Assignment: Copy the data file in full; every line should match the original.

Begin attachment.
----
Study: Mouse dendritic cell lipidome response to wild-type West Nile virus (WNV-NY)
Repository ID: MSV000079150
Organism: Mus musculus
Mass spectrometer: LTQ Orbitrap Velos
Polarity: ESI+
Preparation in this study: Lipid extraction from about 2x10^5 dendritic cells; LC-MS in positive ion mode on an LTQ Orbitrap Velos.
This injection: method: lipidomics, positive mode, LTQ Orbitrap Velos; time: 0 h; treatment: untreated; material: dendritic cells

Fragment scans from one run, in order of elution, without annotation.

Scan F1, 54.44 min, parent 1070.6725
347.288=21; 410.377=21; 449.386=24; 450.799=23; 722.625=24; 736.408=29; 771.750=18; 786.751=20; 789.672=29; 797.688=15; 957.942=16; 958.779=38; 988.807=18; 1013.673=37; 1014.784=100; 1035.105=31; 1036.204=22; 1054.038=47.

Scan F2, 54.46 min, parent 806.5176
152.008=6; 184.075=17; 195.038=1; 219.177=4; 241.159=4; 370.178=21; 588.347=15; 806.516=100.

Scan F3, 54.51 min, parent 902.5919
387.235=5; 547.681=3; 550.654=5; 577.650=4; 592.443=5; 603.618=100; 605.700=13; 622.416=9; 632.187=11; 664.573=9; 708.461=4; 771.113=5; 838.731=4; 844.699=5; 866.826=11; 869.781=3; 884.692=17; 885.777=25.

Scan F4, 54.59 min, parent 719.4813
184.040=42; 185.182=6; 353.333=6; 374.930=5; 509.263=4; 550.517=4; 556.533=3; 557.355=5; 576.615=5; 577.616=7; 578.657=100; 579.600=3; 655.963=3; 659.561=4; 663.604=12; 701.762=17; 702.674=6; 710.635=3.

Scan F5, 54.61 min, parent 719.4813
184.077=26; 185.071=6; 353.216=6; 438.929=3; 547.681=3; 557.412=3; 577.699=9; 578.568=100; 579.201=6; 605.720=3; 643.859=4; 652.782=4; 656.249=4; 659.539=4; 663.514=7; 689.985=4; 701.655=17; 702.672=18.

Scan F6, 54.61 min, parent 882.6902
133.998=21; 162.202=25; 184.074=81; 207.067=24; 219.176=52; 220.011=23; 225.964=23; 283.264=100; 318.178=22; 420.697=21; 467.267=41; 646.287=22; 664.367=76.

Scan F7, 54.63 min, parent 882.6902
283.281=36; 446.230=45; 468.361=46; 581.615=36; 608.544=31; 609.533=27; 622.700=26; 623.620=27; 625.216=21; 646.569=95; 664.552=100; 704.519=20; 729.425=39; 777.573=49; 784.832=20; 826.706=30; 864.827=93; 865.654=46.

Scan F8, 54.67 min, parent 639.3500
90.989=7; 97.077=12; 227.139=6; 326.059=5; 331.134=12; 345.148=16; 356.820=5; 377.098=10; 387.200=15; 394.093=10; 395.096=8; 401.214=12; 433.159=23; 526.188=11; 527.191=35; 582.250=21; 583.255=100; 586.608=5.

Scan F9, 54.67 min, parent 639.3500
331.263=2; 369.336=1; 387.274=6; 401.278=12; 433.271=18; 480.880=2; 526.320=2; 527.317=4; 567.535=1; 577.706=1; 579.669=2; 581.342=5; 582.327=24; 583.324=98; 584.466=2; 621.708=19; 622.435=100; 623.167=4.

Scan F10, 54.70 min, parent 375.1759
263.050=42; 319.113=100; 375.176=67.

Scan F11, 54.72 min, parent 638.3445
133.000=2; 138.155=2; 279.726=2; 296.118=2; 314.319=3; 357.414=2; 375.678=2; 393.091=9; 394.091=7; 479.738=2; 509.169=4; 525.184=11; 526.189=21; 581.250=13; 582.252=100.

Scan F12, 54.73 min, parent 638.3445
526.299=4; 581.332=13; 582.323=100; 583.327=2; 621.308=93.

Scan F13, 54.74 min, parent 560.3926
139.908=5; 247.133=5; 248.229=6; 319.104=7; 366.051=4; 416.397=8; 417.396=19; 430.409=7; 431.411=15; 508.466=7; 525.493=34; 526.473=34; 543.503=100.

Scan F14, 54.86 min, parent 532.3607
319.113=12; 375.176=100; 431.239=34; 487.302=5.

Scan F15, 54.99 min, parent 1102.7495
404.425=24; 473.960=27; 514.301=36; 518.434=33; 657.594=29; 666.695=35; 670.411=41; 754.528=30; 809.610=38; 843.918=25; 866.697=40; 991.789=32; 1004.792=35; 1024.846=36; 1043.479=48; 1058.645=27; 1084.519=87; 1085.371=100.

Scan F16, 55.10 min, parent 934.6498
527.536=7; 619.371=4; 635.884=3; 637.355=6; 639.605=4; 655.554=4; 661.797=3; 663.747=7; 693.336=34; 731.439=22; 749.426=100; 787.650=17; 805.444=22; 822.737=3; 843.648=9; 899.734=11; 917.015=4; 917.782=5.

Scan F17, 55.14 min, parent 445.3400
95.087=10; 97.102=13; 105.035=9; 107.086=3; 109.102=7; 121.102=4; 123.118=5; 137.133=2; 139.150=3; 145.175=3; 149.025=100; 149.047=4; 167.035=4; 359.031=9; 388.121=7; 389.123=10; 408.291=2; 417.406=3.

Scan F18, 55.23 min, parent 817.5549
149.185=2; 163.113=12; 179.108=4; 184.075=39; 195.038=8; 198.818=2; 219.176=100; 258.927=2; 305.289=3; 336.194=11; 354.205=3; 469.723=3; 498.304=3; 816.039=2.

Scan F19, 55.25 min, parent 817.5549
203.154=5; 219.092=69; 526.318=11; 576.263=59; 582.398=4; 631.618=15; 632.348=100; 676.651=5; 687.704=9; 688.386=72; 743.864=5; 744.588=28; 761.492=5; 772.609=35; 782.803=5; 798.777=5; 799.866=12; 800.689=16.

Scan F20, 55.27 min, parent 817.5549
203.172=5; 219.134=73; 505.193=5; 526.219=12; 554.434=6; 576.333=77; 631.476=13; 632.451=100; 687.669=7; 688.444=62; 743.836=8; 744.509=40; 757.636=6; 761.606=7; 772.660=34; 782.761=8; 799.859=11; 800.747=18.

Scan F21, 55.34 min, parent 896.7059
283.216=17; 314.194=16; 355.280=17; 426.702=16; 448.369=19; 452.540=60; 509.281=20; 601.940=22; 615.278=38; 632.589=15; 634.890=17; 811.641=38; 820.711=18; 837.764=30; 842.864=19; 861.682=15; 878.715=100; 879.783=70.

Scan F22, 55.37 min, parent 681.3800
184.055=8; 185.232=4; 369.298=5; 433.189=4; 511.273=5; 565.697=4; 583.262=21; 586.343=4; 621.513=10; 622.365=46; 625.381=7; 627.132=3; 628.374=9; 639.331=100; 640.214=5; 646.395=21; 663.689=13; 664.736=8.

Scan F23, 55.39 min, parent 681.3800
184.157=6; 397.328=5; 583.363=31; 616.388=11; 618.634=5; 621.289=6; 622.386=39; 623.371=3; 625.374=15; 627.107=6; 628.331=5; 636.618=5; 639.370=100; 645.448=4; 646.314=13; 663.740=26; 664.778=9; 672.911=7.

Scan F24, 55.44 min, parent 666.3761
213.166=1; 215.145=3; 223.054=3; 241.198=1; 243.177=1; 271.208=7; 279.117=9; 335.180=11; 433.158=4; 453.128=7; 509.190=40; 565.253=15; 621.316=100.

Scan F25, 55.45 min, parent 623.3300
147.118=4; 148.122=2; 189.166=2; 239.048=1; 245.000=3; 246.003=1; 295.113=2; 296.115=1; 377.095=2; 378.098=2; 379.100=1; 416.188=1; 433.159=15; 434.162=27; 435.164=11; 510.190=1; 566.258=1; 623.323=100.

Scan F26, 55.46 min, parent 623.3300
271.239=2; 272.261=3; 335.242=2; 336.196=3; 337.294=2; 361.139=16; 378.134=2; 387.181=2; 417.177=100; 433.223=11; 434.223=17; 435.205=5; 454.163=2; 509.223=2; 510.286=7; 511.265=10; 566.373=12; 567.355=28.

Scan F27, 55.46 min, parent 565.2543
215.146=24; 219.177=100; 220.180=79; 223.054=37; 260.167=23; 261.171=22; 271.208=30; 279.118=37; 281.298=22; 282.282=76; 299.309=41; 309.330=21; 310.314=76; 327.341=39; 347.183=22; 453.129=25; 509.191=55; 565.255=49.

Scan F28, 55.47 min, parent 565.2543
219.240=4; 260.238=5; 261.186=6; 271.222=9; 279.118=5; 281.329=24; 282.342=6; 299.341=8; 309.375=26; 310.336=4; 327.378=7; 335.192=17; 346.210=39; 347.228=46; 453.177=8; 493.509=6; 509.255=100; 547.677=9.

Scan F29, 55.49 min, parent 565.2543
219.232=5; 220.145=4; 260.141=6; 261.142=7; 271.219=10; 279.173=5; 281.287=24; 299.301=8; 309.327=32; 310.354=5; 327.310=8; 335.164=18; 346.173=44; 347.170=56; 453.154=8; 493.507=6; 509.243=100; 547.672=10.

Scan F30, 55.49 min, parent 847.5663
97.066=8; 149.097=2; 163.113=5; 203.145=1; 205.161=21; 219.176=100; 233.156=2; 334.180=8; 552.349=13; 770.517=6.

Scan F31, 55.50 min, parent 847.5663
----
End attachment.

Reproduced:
Study: Mouse dendritic cell lipidome response to wild-type West Nile virus (WNV-NY)
Repository ID: MSV000079150
Organism: Mus musculus
Mass spectrometer: LTQ Orbitrap Velos
Polarity: ESI+
Preparation in this study: Lipid extraction from about 2x10^5 dendritic cells; LC-MS in positive ion mode on an LTQ Orbitrap Velos.
This injection: method: lipidomics, positive mode, LTQ Orbitrap Velos; time: 0 h; treatment: untreated; material: dendritic cells

Fragment scans from one run, in order of elution, without annotation.

Scan F1, 54.44 min, parent 1070.6725
347.288=21; 410.377=21; 449.386=24; 450.799=23; 722.625=24; 736.408=29; 771.750=18; 786.751=20; 789.672=29; 797.688=15; 957.942=16; 958.779=38; 988.807=18; 1013.673=37; 1014.784=100; 1035.105=31; 1036.204=22; 1054.038=47.

Scan F2, 54.46 min, parent 806.5176
152.008=6; 184.075=17; 195.038=1; 219.177=4; 241.159=4; 370.178=21; 588.347=15; 806.516=100.

Scan F3, 54.51 min, parent 902.5919
387.235=5; 547.681=3; 550.654=5; 577.650=4; 592.443=5; 603.618=100; 605.700=13; 622.416=9; 632.187=11; 664.573=9; 708.461=4; 771.113=5; 838.731=4; 844.699=5; 866.826=11; 869.781=3; 884.692=17; 885.777=25.

Scan F4, 54.59 min, parent 719.4813
184.040=42; 185.182=6; 353.333=6; 374.930=5; 509.263=4; 550.517=4; 556.533=3; 557.355=5; 576.615=5; 577.616=7; 578.657=100; 579.600=3; 655.963=3; 659.561=4; 663.604=12; 701.762=17; 702.674=6; 710.635=3.

Scan F5, 54.61 min, parent 719.4813
184.077=26; 185.071=6; 353.216=6; 438.929=3; 547.681=3; 557.412=3; 577.699=9; 578.568=100; 579.201=6; 605.720=3; 643.859=4; 652.782=4; 656.249=4; 659.539=4; 663.514=7; 689.985=4; 701.655=17; 702.672=18.

Scan F6, 54.61 min, parent 882.6902
133.998=21; 162.202=25; 184.074=81; 207.067=24; 219.176=52; 220.011=23; 225.964=23; 283.264=100; 318.178=22; 420.697=21; 467.267=41; 646.287=22; 664.367=76.

Scan F7, 54.63 min, parent 882.6902
283.281=36; 446.230=45; 468.361=46; 581.615=36; 608.544=31; 609.533=27; 622.700=26; 623.620=27; 625.216=21; 646.569=95; 664.552=100; 704.519=20; 729.425=39; 777.573=49; 784.832=20; 826.706=30; 864.827=93; 865.654=46.

Scan F8, 54.67 min, parent 639.3500
90.989=7; 97.077=12; 227.139=6; 326.059=5; 331.134=12; 345.148=16; 356.820=5; 377.098=10; 387.200=15; 394.093=10; 395.096=8; 401.214=12; 433.159=23; 526.188=11; 527.191=35; 582.250=21; 583.255=100; 586.608=5.

Scan F9, 54.67 min, parent 639.3500
331.263=2; 369.336=1; 387.274=6; 401.278=12; 433.271=18; 480.880=2; 526.320=2; 527.317=4; 567.535=1; 577.706=1; 579.669=2; 581.342=5; 582.327=24; 583.324=98; 584.466=2; 621.708=19; 622.435=100; 623.167=4.

Scan F10, 54.70 min, parent 375.1759
263.050=42; 319.113=100; 375.176=67.

Scan F11, 54.72 min, parent 638.3445
133.000=2; 138.155=2; 279.726=2; 296.118=2; 314.319=3; 357.414=2; 375.678=2; 393.091=9; 394.091=7; 479.738=2; 509.169=4; 525.184=11; 526.189=21; 581.250=13; 582.252=100.

Scan F12, 54.73 min, parent 638.3445
526.299=4; 581.332=13; 582.323=100; 583.327=2; 621.308=93.

Scan F13, 54.74 min, parent 560.3926
139.908=5; 247.133=5; 248.229=6; 319.104=7; 366.051=4; 416.397=8; 417.396=19; 430.409=7; 431.411=15; 508.466=7; 525.493=34; 526.473=34; 543.503=100.

Scan F14, 54.86 min, parent 532.3607
319.113=12; 375.176=100; 431.239=34; 487.302=5.

Scan F15, 54.99 min, parent 1102.7495
404.425=24; 473.960=27; 514.301=36; 518.434=33; 657.594=29; 666.695=35; 670.411=41; 754.528=30; 809.610=38; 843.918=25; 866.697=40; 991.789=32; 1004.792=35; 1024.846=36; 1043.479=48; 1058.645=27; 1084.519=87; 1085.371=100.

Scan F16, 55.10 min, parent 934.6498
527.536=7; 619.371=4; 635.884=3; 637.355=6; 639.605=4; 655.554=4; 661.797=3; 663.747=7; 693.336=34; 731.439=22; 749.426=100; 787.650=17; 805.444=22; 822.737=3; 843.648=9; 899.734=11; 917.015=4; 917.782=5.

Scan F17, 55.14 min, parent 445.3400
95.087=10; 97.102=13; 105.035=9; 107.086=3; 109.102=7; 121.102=4; 123.118=5; 137.133=2; 139.150=3; 145.175=3; 149.025=100; 149.047=4; 167.035=4; 359.031=9; 388.121=7; 389.123=10; 408.291=2; 417.406=3.

Scan F18, 55.23 min, parent 817.5549
149.185=2; 163.113=12; 179.108=4; 184.075=39; 195.038=8; 198.818=2; 219.176=100; 258.927=2; 305.289=3; 336.194=11; 354.205=3; 469.723=3; 498.304=3; 816.039=2.

Scan F19, 55.25 min, parent 817.5549
203.154=5; 219.092=69; 526.318=11; 576.263=59; 582.398=4; 631.618=15; 632.348=100; 676.651=5; 687.704=9; 688.386=72; 743.864=5; 744.588=28; 761.492=5; 772.609=35; 782.803=5; 798.777=5; 799.866=12; 800.689=16.

Scan F20, 55.27 min, parent 817.5549
203.172=5; 219.134=73; 505.193=5; 526.219=12; 554.434=6; 576.333=77; 631.476=13; 632.451=100; 687.669=7; 688.444=62; 743.836=8; 744.509=40; 757.636=6; 761.606=7; 772.660=34; 782.761=8; 799.859=11; 800.747=18.

Scan F21, 55.34 min, parent 896.7059
283.216=17; 314.194=16; 355.280=17; 426.702=16; 448.369=19; 452.540=60; 509.281=20; 601.940=22; 615.278=38; 632.589=15; 634.890=17; 811.641=38; 820.711=18; 837.764=30; 842.864=19; 861.682=15; 878.715=100; 879.783=70.

Scan F22, 55.37 min, parent 681.3800
184.055=8; 185.232=4; 369.298=5; 433.189=4; 511.273=5; 565.697=4; 583.262=21; 586.343=4; 621.513=10; 622.365=46; 625.381=7; 627.132=3; 628.374=9; 639.331=100; 640.214=5; 646.395=21; 663.689=13; 664.736=8.

Scan F23, 55.39 min, parent 681.3800
184.157=6; 397.328=5; 583.363=31; 616.388=11; 618.634=5; 621.289=6; 622.386=39; 623.371=3; 625.374=15; 627.107=6; 628.331=5; 636.618=5; 639.370=100; 645.448=4; 646.314=13; 663.740=26; 664.778=9; 672.911=7.

Scan F24, 55.44 min, parent 666.3761
213.166=1; 215.145=3; 223.054=3; 241.198=1; 243.177=1; 271.208=7; 279.117=9; 335.180=11; 433.158=4; 453.128=7; 509.190=40; 565.253=15; 621.316=100.

Scan F25, 55.45 min, parent 623.3300
147.118=4; 148.122=2; 189.166=2; 239.048=1; 245.000=3; 246.003=1; 295.113=2; 296.115=1; 377.095=2; 378.098=2; 379.100=1; 416.188=1; 433.159=15; 434.162=27; 435.164=11; 510.190=1; 566.258=1; 623.323=100.

Scan F26, 55.46 min, parent 623.3300
271.239=2; 272.261=3; 335.242=2; 336.196=3; 337.294=2; 361.139=16; 378.134=2; 387.181=2; 417.177=100; 433.223=11; 434.223=17; 435.205=5; 454.163=2; 509.223=2; 510.286=7; 511.265=10; 566.373=12; 567.355=28.

Scan F27, 55.46 min, parent 565.2543
215.146=24; 219.177=100; 220.180=79; 223.054=37; 260.167=23; 261.171=22; 271.208=30; 279.118=37; 281.298=22; 282.282=76; 299.309=41; 309.330=21; 310.314=76; 327.341=39; 347.183=22; 453.129=25; 509.191=55; 565.255=49.

Scan F28, 55.47 min, parent 565.2543
219.240=4; 260.238=5; 261.186=6; 271.222=9; 279.118=5; 281.329=24; 282.342=6; 299.341=8; 309.375=26; 310.336=4; 327.378=7; 335.192=17; 346.210=39; 347.228=46; 453.177=8; 493.509=6; 509.255=100; 547.677=9.

Scan F29, 55.49 min, parent 565.2543
219.232=5; 220.145=4; 260.141=6; 261.142=7; 271.219=10; 279.173=5; 281.287=24; 299.301=8; 309.327=32; 310.354=5; 327.310=8; 335.164=18; 346.173=44; 347.170=56; 453.154=8; 493.507=6; 509.243=100; 547.672=10.

Scan F30, 55.49 min, parent 847.5663
97.066=8; 149.097=2; 163.113=5; 203.145=1; 205.161=21; 219.176=100; 233.156=2; 334.180=8; 552.349=13; 770.517=6.

Scan F31, 55.50 min, parent 847.5663